Sunday Drives: Tenn Xoomsai in Thailan
Film director and organiser of the Das Treffen Porsche meets, Tenn Xoomsai, takes us on a high-altitude loop through the remote forests of Thailand
Nan Province, Thailand
An unusual mix of alpine passes and tropical jungle, with dramatic views, challenging curves and a reviving lunch stop in the middle.
Sihabutr Xoomsai, or ‘Tenn’ to his friends, is a Bangkok-based film director with a passion for Porsche and a love of the open road. He has almost single-handedly grown the Thai Porsche community, founding the popular Das Treffen (The Meeting) drive-in events in his native Bangkok, which have brought together a diverse cross section of modern and classic Porsche enthusiasts who now travel across Southeast Asia to be there.
But for Tenn and his friends, nothing is better than escaping the congestion and heat of the south for the remote mountains of Nan province in the north of Thailand, where high and empty mountain passes present the perfect opportunity to open up their air-cooled cars as Porsche intended.
"My absolute favourite driving road is way up in the north,” Tenn says. “It’s a loop we call the Nan – Bo Kluea, and it’s my go-to route these days for a couple of reasons. First, the road is very clear in terms of traffic – there are virtually no cars there at all. And secondly, it’s quite new, which means the surface is very good.”
The loop itself starts in the north of Nan and climbs quickly in furious zig-zags along the 1256 into the mountains of the Bo Kluea District, heading east towards the border with Laos. In doing so it also traverses the Doi Phu Kha national park, home to various rare and endangered varieties of trees and plants and whose peaks reach to almost two kilometres above sea level.
“The loop is about 300 km,” Tenn says, “so you can do it in a day. Usually we leave at around nine in the morning and have lunch in Bo Kluea three hours later. It’s the perfect morning drive.”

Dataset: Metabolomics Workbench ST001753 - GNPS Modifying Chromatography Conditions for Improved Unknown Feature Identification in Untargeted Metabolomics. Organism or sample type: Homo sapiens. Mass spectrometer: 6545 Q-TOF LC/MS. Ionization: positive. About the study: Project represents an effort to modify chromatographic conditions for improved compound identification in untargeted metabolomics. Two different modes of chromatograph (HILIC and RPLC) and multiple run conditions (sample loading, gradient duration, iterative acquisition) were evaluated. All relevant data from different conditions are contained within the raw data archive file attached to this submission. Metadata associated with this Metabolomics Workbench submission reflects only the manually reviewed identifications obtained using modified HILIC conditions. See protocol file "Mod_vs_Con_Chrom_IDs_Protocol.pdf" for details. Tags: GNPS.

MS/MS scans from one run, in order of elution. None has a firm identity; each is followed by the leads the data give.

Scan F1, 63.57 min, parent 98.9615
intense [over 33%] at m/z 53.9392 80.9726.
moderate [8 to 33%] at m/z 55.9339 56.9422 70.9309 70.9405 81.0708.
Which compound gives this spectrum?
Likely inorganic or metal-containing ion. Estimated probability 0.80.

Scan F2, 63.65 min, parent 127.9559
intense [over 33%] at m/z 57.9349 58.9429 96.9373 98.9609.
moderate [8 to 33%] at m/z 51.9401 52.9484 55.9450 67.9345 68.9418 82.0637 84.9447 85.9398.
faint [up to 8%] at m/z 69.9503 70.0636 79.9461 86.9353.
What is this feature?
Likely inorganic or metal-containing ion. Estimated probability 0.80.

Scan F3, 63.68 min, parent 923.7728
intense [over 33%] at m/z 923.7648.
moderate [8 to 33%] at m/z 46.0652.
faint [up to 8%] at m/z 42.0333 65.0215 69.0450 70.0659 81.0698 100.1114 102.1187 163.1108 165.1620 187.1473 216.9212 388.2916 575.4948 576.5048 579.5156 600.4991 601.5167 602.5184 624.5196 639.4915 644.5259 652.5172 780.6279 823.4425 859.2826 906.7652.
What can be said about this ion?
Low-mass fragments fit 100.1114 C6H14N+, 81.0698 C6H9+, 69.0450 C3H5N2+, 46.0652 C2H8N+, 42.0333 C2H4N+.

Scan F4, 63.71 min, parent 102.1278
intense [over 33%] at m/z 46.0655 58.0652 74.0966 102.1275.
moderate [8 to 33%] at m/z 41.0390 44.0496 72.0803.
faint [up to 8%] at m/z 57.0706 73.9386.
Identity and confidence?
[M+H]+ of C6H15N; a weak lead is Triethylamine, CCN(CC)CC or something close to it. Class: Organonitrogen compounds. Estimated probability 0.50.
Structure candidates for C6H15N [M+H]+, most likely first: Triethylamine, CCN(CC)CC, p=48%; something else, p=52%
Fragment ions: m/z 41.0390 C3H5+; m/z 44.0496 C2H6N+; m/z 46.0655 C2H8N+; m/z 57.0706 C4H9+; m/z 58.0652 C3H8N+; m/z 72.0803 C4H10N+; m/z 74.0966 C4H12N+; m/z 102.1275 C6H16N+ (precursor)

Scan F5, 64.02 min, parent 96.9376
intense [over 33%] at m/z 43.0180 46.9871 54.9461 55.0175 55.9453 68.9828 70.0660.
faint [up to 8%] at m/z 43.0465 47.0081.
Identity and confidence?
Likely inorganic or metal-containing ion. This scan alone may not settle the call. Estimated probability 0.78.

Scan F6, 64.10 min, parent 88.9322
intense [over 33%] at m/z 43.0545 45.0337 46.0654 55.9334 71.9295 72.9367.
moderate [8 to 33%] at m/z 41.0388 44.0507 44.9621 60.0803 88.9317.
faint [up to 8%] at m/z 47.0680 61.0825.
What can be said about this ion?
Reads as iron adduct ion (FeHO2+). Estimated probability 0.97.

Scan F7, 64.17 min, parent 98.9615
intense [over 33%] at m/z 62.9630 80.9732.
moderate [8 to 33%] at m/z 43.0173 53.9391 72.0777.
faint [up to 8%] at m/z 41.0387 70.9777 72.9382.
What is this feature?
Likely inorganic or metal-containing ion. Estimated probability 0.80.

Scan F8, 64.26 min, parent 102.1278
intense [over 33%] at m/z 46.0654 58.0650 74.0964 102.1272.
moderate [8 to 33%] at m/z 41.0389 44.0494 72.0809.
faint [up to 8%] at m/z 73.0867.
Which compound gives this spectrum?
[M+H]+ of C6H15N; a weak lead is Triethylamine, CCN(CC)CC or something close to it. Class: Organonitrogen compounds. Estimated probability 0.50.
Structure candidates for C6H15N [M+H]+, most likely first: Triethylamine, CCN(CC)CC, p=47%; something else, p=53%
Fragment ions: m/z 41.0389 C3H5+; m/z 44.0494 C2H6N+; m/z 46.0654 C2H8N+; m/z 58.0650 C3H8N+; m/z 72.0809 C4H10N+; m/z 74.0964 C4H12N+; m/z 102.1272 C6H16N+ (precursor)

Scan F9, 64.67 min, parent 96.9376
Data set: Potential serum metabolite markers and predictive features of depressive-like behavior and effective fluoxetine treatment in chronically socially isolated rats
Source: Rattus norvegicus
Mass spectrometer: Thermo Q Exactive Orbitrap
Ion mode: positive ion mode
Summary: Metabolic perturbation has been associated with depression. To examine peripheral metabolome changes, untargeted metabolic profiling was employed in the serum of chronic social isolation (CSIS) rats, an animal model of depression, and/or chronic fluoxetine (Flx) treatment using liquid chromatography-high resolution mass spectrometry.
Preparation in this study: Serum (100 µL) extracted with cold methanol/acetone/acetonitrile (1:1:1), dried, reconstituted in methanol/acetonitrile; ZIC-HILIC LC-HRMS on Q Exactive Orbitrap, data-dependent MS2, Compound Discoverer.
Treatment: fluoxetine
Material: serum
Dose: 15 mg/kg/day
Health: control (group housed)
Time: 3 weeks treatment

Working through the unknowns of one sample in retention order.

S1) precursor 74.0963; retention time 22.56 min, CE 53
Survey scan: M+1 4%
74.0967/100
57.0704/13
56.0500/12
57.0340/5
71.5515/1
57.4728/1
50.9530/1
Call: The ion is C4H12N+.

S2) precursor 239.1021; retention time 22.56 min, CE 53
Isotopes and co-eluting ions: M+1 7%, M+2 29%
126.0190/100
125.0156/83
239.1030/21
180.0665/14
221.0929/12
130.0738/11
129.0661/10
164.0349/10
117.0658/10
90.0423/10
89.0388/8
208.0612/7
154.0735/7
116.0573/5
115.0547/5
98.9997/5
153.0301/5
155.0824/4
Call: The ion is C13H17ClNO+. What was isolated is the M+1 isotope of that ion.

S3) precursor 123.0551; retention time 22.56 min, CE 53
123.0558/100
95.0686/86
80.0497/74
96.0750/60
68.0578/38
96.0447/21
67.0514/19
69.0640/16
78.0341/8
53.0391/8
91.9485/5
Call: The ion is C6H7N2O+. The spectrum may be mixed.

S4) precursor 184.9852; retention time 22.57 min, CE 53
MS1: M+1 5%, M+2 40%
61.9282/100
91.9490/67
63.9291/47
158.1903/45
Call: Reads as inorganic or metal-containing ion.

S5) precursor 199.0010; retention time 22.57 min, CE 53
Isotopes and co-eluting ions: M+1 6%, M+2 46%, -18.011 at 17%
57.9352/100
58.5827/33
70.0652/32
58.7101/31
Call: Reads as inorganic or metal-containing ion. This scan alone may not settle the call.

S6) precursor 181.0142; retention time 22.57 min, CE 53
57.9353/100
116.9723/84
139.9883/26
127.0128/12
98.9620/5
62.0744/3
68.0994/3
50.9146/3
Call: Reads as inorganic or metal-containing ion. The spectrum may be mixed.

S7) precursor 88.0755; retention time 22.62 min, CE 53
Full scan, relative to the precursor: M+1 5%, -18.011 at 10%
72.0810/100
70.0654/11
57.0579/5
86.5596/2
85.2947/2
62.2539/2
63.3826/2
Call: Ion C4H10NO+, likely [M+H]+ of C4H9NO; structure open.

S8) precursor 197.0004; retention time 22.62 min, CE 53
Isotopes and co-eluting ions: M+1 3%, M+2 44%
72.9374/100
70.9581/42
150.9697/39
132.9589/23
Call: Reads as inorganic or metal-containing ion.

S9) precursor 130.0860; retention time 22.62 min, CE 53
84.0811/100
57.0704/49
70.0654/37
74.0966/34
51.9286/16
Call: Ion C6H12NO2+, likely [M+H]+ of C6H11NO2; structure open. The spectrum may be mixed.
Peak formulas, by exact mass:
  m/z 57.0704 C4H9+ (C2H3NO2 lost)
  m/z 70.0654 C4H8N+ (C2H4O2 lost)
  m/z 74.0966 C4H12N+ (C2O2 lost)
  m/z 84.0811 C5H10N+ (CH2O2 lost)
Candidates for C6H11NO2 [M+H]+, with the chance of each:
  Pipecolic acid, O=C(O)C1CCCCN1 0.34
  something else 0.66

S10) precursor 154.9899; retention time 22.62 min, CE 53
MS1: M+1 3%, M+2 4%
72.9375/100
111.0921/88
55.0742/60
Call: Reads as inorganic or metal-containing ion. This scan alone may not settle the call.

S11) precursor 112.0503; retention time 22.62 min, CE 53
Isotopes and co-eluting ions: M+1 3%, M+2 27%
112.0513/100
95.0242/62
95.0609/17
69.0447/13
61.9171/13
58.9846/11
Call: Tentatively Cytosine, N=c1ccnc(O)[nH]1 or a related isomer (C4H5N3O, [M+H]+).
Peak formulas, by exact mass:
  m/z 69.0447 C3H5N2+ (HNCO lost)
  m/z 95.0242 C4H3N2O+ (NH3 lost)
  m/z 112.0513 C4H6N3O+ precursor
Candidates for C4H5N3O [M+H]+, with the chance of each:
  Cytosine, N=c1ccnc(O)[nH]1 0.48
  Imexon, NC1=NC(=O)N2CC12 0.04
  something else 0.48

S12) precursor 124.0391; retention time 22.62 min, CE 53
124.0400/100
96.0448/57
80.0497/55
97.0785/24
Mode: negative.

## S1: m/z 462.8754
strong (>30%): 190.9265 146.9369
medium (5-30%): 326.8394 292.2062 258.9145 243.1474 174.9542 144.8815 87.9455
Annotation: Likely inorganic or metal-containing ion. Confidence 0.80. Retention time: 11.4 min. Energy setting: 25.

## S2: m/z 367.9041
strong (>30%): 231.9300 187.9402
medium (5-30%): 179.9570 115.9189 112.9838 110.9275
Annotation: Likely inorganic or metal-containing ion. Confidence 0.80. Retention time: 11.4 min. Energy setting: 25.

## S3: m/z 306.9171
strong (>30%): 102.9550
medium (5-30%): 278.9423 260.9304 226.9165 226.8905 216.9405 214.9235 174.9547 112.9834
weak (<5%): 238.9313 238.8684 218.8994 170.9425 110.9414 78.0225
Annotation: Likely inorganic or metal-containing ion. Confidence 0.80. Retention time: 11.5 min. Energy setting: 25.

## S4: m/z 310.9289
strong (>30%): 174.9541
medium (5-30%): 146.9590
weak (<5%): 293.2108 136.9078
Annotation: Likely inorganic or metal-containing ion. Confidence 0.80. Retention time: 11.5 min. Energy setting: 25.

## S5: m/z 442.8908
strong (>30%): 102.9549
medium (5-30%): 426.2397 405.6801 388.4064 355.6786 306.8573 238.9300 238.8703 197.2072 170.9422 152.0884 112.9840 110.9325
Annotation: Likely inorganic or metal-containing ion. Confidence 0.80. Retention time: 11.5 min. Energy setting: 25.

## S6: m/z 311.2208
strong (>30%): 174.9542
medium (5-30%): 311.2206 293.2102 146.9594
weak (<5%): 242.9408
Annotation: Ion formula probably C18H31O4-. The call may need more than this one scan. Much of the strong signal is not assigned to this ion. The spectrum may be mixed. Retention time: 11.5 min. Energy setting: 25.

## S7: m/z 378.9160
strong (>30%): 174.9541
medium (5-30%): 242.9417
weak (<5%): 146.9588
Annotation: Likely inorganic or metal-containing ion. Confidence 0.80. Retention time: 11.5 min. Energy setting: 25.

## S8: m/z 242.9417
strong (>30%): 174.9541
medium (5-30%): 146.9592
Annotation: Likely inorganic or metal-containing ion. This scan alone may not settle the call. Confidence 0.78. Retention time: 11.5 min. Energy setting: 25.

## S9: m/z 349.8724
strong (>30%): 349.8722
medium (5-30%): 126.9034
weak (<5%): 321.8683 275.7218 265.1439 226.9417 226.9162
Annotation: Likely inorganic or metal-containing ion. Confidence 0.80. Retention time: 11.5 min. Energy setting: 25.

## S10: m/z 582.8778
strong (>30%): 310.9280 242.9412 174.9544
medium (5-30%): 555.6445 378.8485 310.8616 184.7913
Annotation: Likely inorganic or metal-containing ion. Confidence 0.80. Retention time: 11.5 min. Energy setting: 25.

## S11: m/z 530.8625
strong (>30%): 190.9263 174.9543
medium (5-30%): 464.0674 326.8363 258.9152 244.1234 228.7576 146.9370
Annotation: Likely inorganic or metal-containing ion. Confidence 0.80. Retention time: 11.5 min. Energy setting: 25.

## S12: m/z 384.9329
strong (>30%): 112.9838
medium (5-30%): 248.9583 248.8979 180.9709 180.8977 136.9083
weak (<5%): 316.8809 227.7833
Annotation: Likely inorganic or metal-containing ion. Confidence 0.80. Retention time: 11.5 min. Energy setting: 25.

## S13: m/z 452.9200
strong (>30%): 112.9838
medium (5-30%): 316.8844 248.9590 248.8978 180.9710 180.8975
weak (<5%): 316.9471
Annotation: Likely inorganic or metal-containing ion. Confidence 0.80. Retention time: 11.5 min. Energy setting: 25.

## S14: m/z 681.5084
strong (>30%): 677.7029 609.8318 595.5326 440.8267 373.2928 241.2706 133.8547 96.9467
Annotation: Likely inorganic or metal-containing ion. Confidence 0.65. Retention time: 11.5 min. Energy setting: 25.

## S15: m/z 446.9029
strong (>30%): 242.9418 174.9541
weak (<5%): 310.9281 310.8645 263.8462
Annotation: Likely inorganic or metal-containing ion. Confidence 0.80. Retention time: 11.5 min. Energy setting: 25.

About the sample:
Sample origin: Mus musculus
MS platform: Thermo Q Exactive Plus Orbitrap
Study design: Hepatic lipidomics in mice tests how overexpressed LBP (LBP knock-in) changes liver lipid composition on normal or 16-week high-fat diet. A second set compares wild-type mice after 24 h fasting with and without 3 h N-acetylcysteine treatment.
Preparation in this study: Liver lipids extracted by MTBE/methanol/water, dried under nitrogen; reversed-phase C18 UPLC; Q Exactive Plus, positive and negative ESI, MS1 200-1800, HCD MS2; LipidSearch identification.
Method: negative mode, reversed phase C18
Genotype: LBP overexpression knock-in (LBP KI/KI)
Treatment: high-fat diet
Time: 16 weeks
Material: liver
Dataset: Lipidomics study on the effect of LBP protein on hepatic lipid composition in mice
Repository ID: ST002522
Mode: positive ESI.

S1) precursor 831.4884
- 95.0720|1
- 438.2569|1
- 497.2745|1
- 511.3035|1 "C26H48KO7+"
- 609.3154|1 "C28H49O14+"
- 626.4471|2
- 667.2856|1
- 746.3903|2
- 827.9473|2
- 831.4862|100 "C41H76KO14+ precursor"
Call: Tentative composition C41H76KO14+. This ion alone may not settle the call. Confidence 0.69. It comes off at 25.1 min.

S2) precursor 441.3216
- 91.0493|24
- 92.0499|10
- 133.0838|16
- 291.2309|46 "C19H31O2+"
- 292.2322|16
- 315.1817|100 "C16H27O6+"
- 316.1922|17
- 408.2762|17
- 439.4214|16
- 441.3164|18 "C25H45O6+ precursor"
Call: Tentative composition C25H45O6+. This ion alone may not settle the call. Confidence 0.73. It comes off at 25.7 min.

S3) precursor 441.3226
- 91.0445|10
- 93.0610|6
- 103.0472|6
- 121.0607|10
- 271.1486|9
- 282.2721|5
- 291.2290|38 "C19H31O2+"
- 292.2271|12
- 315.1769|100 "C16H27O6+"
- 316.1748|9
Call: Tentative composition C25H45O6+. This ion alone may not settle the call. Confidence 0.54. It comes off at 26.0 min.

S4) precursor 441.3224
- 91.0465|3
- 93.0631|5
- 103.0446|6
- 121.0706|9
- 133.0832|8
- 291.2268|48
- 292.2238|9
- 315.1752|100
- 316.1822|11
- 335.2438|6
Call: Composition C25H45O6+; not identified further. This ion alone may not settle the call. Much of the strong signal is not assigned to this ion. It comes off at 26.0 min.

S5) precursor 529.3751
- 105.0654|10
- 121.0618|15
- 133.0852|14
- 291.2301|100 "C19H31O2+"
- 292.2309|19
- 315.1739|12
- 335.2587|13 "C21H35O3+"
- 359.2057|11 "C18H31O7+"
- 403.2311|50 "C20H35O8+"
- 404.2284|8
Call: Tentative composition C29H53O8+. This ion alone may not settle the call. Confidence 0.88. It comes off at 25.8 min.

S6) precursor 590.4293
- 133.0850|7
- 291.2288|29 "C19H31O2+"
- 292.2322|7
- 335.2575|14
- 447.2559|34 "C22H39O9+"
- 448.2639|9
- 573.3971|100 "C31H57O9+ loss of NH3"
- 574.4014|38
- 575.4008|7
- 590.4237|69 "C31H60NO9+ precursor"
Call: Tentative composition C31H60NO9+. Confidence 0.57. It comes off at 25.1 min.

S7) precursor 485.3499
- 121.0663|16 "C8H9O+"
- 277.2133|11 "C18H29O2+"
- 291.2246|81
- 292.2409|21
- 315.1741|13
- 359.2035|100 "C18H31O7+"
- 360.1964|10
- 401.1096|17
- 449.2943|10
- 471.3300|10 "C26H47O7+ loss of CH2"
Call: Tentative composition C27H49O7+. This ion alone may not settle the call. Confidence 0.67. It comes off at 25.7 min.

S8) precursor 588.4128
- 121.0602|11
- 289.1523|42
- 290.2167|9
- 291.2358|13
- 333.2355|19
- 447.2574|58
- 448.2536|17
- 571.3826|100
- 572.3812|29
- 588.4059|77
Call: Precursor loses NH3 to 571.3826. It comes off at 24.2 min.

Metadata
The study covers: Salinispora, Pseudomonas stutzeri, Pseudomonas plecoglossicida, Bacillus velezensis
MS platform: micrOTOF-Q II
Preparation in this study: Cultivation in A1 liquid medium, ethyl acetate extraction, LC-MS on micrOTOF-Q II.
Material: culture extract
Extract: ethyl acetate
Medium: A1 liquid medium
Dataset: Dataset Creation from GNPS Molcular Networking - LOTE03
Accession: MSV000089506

The return route leads you back over the mountains in another spectacular loop on the 1081 that eventually brings you right back to the start in Nan.
“You have very different scenery during the drive,” Tenn explains. “There’s a part that’s typical Southeast Asian forest, very dense and green, but once you drive through that it becomes an open grassland and you can see the mountains in the distance. It’s really beautiful.”
Despite the remoteness of the region, there are several places you can stop to refuel both car and driver, and the road itself is in rude health. “The area doesn’t have a lot of agriculture, so you don’t get big trucks going up and down it all the time,” says Tenn. “Which means the road has stayed almost perfect over the years. Mostly it’s two lanes, like a B-road, and it’s not particularly fast, but there a lot of curves to enjoy and beautiful views. There are also little cafés where you can stop for a coffee. It’s all really picturesque. We now refer to it as Thailand’s Tuscany!”
Picking your moment is vital when undertaking a long road trip in Thailand, and Tenn recommends doing this one in the off-season. “We tend to go up in the winter when the weather is clear to make the best of the views. I’d suggest going between November and February because the summer months are just too hot and in rainy season it can all get a bit hairy. And of course, the cooler weather is better for an air-cooled Porsche, which is what we usually have up there.”
Tenn is the proud owner of a perfect 1966 short wheelbase 911, a car that, despite its age and the heroic distances involved from Bangkok to Bo Kluea, is no stranger to these passes. “It’s my favourite car to take and I must have done four or five trips there in it now,” he says. “The roads are small and tight, so a manoeuvrable old 911 is perfectly suited to it.”
Another unique aspect to Tenn’s route is that, despite the altitude, it remains mostly densely wooded, with only occasional distant glimpses between the trees to remind you quite how high you are.
“I didn’t even realise myself until we flew a drone up there,” Tenn admits, “and we could see that the road is built right on the ridge of the mountain. On the left and right hand sides it’s just cliffs. You don’t see it because of this thick, tropical forest, but once in a while you come to an opening and see the mountains beyond. And it’s absolutely spectacular.”
Taycan range: electricity consumption combined: 28.7 - 26.2 kWh/100 km; CO2 emissions combined: 0 g/km